Buildings on the rise

By Gregory Cappis

Parking lots in Chicago’s 2nd Ward could be transformed into 20-plus-story buildings in the next few years.

Plans for two new buildings were presented on Nov. 9 to South Loop residents during a community meeting at Frances Xavier Warde School, 120 S. DesPlaines St. One of the proposed buildings is a 22-story office structure at 625 W. Adams St., and a hotel will be built at 320 S. Clinton St., if plans are upheld. Both sites are currently surface-level parking lots.

Residents raised many concerns regarding the logistics of the proposals, especially the effect the office building will have

on traffic.

“My biggest concerns are noise pollution, light pollution and traffic,” said Susan Fauer, who lives across the street from the proposed site of the office building.

Local residents were worried that the exit and entrance from the parking garage inside the proposed office space onto Desplaines Street, a one-way street, could cause many accidents and add to the already congested rush-hour traffic in the surrounding area. The lawyers and other representatives of the buildings had direct answers for all of the attendees’ objections.

Luay Aboona, transportation and parking engineer and consultant with KLOA Inc., addressed the traffic concern. He said the developers would work with the Chicago Department of Transportation to find solutions to the locals’ worries.

Alderman Robert Fioretti (2nd Ward) also joined in on the criticism of the office building. He said he wasn’t convinced on the merits of a new office building, but mentioned that certain things—such as a view and noise pollution—are out of their hands. Fioretti and his constituents may be forced to learn to deal with the new arrangements.

“You don’t have a constitutional right to a view,” Fioretti said. “All the other concerns are legitimate.”

The developers for the office building made adjustments to the property’s blueprints to appease some of the residents’ worries. They changed the entire west-facing façade to make it fit in better with the neighborhoods’ landscape, according to Martin Wolf of the architecture firm Solomon Cordwell Buenz.

The hotel proposal was much better received. It would be a branch of the Toyoko Inn, a Japanese hotel chain with 242 hotels worldwide. The company has proposals to build in Chicago, Atlanta and Long Island, N.Y., which is part of a plan to eventually have 150 locations in America, according to Joseph Gattuso, an attorney representing Toyoko. Fioretti had nothing but good things to say about the Japanese chain.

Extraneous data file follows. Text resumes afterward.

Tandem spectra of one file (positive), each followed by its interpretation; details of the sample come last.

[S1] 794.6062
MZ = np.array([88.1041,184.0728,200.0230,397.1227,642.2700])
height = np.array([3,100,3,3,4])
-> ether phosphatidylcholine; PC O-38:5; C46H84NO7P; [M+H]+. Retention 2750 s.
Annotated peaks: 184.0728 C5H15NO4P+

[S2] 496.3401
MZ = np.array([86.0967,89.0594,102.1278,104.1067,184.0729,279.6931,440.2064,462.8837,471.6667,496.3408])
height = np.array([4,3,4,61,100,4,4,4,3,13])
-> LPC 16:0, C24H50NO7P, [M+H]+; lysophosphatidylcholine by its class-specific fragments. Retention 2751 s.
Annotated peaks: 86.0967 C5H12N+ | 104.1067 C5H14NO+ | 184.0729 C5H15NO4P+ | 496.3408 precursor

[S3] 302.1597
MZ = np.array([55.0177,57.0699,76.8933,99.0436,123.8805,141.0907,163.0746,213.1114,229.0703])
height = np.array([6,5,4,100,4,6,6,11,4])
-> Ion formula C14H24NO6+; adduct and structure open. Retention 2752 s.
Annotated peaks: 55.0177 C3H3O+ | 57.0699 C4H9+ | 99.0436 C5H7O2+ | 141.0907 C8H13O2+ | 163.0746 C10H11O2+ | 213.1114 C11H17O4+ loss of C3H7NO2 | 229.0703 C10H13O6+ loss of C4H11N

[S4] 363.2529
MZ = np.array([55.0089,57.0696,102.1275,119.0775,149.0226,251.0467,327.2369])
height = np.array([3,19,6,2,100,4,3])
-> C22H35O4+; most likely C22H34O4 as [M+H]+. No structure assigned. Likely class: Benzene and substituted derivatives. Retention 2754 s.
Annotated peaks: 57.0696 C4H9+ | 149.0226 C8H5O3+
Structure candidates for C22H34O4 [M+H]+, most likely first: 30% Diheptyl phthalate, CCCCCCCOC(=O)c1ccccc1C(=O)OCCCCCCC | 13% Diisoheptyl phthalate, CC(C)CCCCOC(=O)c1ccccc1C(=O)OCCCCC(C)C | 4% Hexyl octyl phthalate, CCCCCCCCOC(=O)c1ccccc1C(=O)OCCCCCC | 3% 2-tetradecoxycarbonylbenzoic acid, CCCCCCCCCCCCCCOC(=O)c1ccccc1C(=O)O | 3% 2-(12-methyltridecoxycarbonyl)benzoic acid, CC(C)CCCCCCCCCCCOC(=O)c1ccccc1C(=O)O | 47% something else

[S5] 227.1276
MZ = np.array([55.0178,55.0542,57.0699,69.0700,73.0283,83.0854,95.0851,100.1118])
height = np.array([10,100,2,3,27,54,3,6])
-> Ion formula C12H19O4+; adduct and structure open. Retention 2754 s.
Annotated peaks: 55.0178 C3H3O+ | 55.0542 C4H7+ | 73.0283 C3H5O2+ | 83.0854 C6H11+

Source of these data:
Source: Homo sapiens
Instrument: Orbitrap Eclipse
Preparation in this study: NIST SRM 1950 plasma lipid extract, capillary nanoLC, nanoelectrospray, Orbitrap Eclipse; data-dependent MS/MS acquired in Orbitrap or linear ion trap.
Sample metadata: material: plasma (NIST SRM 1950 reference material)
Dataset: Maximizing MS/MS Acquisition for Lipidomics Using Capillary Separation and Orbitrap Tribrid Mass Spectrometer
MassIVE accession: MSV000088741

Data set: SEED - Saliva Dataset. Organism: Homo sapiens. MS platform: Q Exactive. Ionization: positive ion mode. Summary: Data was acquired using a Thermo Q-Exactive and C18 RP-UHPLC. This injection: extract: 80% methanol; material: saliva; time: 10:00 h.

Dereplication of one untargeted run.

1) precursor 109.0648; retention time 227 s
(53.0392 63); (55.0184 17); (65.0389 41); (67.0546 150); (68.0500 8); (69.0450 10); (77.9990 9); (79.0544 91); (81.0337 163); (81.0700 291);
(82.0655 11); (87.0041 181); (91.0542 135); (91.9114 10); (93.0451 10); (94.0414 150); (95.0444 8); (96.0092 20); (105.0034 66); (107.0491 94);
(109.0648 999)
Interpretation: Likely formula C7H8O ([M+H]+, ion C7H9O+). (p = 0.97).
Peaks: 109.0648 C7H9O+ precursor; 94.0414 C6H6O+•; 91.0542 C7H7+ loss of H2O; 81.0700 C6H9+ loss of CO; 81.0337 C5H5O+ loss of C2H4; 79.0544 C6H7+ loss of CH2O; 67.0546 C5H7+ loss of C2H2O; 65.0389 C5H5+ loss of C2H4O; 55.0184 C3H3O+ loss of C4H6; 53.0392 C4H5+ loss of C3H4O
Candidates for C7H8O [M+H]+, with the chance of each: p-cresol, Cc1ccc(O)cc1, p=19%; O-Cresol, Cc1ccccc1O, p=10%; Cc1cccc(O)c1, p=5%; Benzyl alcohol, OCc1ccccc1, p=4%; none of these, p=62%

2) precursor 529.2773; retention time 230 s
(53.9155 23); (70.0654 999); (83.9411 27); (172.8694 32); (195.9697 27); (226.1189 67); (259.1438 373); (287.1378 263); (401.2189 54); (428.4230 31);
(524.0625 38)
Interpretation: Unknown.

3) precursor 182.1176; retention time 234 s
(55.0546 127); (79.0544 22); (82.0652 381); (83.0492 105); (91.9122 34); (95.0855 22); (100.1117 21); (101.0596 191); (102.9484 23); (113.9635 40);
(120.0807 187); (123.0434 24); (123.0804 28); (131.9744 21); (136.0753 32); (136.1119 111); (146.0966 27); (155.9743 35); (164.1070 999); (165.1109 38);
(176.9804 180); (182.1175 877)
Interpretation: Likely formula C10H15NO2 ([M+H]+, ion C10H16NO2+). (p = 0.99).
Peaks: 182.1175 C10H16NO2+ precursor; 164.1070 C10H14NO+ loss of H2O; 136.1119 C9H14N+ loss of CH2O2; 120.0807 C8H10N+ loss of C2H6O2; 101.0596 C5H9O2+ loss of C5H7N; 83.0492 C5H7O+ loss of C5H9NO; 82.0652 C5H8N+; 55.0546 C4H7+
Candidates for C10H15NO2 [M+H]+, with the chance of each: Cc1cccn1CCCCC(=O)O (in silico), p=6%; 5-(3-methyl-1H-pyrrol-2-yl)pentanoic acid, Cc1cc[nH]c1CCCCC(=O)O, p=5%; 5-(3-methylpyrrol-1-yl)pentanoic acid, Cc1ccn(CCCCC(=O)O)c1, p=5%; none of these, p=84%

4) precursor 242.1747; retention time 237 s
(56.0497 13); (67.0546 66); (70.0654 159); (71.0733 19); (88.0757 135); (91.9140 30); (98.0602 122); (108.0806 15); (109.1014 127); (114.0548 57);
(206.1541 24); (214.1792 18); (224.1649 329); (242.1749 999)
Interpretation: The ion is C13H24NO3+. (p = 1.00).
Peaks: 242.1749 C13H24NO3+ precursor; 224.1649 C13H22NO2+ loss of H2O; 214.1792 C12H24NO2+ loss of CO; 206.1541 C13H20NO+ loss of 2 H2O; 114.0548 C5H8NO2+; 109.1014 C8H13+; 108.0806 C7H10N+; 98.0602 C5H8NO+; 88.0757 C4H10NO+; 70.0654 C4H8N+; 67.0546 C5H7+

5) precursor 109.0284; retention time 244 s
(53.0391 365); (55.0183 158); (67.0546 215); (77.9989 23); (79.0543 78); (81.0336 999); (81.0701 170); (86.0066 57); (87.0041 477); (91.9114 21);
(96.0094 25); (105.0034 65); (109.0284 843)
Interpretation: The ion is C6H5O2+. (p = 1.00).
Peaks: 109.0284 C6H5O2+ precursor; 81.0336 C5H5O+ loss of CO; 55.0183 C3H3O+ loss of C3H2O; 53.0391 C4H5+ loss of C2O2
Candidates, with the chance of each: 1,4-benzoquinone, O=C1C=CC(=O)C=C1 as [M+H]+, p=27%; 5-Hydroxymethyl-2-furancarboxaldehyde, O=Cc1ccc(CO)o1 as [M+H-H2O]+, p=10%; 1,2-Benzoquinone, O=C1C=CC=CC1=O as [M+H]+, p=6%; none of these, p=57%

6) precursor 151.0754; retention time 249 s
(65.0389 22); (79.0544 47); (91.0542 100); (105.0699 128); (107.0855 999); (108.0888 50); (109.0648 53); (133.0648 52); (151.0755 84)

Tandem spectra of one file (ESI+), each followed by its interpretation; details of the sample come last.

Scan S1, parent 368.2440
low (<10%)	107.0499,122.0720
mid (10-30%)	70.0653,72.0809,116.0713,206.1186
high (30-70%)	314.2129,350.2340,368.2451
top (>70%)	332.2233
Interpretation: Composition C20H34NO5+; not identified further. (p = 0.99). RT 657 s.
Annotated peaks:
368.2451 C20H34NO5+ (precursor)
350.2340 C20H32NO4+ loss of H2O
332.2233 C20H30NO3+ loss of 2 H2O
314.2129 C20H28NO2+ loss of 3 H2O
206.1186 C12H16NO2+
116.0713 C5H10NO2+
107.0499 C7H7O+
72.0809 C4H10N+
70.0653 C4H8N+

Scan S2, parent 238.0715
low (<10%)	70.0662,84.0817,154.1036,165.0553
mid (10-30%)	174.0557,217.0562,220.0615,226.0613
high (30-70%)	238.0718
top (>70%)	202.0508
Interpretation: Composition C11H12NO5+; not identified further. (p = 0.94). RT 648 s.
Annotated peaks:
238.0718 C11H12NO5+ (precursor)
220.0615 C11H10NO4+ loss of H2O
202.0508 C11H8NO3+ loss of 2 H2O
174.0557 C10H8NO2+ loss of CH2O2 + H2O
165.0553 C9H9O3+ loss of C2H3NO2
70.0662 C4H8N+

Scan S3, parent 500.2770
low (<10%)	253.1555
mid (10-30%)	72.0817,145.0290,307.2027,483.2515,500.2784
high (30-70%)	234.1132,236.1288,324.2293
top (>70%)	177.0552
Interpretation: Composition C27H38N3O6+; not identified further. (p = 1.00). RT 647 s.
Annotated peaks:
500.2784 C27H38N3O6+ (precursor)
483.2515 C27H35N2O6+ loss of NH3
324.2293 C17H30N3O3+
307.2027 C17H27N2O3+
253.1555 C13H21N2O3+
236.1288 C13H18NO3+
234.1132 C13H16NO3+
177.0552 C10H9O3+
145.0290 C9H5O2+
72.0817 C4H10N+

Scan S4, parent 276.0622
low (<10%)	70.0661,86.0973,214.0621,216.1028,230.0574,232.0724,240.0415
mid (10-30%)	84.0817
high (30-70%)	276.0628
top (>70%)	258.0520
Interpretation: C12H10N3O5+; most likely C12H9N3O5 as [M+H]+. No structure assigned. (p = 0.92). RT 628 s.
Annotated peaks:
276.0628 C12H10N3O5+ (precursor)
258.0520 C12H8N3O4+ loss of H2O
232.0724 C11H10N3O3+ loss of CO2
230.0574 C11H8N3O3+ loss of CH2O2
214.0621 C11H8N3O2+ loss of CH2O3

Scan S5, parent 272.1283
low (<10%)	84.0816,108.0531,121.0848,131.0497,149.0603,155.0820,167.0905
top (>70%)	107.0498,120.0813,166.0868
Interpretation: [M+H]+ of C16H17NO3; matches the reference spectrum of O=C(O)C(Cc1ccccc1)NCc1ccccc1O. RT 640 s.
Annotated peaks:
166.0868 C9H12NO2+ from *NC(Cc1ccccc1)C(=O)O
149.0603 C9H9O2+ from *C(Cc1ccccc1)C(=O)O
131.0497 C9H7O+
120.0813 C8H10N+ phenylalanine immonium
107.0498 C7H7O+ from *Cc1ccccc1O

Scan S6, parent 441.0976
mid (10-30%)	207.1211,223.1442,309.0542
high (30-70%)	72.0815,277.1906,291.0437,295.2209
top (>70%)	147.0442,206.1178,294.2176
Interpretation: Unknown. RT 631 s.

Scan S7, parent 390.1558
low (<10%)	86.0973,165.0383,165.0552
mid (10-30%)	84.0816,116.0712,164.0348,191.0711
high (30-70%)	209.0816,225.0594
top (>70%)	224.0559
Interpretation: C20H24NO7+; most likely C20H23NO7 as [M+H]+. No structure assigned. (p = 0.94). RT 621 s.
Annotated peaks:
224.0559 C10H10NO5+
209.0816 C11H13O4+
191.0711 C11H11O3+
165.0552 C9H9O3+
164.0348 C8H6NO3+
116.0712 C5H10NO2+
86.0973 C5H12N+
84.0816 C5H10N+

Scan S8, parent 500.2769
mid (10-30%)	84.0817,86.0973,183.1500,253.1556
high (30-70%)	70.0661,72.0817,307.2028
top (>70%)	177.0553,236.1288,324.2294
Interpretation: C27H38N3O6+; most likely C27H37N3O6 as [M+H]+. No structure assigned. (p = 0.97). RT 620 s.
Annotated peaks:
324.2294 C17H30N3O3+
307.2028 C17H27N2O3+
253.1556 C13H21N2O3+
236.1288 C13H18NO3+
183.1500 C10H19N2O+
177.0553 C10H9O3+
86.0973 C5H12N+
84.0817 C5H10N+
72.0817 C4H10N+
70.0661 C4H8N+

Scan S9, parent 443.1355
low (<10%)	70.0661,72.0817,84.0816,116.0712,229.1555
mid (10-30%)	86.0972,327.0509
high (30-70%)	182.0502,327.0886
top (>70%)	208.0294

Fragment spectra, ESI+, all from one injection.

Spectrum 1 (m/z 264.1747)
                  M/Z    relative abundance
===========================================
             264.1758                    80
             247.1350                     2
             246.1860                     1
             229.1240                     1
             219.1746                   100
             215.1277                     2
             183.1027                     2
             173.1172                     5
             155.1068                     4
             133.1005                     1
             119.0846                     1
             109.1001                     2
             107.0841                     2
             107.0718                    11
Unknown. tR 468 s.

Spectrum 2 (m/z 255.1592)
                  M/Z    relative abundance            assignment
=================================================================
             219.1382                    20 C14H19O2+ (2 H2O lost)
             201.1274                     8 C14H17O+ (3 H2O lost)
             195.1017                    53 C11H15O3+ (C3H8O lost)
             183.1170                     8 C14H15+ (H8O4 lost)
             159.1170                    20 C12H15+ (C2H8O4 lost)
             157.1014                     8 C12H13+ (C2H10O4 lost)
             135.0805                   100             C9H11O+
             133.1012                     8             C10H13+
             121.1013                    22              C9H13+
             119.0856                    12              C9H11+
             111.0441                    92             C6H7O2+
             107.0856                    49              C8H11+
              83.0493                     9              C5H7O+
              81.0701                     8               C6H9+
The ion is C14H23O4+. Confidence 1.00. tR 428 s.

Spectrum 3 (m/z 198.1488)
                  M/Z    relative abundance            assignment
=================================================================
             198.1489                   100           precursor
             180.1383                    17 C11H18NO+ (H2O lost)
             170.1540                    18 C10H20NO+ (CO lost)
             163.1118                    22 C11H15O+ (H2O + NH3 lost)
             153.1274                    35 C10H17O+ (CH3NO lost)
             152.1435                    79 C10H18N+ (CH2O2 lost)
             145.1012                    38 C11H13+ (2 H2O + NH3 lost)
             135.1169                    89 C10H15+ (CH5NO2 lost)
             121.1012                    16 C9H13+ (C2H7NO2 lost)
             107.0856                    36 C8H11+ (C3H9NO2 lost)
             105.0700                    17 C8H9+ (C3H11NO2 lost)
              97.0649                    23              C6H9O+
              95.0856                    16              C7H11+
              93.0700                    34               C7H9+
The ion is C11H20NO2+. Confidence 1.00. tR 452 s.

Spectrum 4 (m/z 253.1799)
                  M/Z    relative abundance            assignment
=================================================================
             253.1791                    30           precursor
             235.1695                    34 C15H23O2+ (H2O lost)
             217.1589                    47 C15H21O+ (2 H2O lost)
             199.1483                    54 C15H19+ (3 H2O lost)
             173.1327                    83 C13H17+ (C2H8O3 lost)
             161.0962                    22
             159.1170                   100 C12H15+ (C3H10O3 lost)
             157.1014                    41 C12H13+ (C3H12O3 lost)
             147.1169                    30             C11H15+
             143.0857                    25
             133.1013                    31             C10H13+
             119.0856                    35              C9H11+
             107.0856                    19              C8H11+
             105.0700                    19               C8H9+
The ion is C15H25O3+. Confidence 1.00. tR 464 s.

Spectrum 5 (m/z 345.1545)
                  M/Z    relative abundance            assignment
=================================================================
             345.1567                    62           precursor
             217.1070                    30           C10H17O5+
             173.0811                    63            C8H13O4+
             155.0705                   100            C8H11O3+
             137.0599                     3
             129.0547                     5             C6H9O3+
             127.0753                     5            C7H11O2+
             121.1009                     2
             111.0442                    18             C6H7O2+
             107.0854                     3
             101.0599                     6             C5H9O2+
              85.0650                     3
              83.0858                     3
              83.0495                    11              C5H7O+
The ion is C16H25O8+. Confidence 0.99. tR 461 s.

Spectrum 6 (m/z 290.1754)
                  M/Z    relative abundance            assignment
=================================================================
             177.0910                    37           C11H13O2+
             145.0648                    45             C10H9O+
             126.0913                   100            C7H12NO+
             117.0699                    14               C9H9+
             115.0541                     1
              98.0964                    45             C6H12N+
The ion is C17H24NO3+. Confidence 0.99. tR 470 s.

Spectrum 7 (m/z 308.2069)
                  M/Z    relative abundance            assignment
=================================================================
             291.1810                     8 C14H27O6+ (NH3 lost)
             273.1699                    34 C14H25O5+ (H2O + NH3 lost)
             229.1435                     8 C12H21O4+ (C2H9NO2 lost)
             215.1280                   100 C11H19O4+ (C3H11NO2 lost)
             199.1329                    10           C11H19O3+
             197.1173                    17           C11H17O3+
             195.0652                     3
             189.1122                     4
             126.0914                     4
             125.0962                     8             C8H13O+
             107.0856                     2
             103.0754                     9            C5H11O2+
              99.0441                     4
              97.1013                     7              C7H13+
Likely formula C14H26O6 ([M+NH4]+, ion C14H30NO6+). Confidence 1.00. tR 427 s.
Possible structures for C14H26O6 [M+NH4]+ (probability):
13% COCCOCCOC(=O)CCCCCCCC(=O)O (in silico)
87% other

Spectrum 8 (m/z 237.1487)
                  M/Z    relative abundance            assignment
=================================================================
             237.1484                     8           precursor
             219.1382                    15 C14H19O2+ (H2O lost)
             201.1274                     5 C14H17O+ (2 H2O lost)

“I want to commend the leadership for listening [to] all the concerns we’ve had,” Fioretti said.

The 23-story, 615-room hotel would be similar to a Holiday Inn Express. It aims to “provide all the amenities of home without a bar,” according to architect Michael Siegel of VOA Associates, the firm designing the hotel. The rooms, which would cost approximately $100 per night, would be small, clean and tailored to people traveling on business, he said. There would be no tavern, restaurant or banquet hall inside the building, forcing people staying at the hotel to get out and support the local economy, according to Gattuso. The hotel will have a pool and fitness center.

Peter Gray, who lives in the 2nd Ward, said he stays in Toyoko Inns 10 to 12 times per year while traveling to Japan and Korea. He raved about the “absolutely fantastic” hotel chain.

“This is a really first-rate neighbor, and I welcome them,” Gray said.

Residents favored the hotel more because of its plan to eliminate traffic congestion. Parking would be located inside the building for hotel guests only—as opposed to the office building, which would allow public parking.

Building the hotel would create 200 construction jobs and 100 permanent jobs, according to Gattuso. The city would gain approximately $1.57 million in taxes per year if the lot were to transform from a parking lot to a hotel, he added.

The jury is still out on when, if ever, these buildings will begin construction. Both will take approximately two years to complete after breaking ground.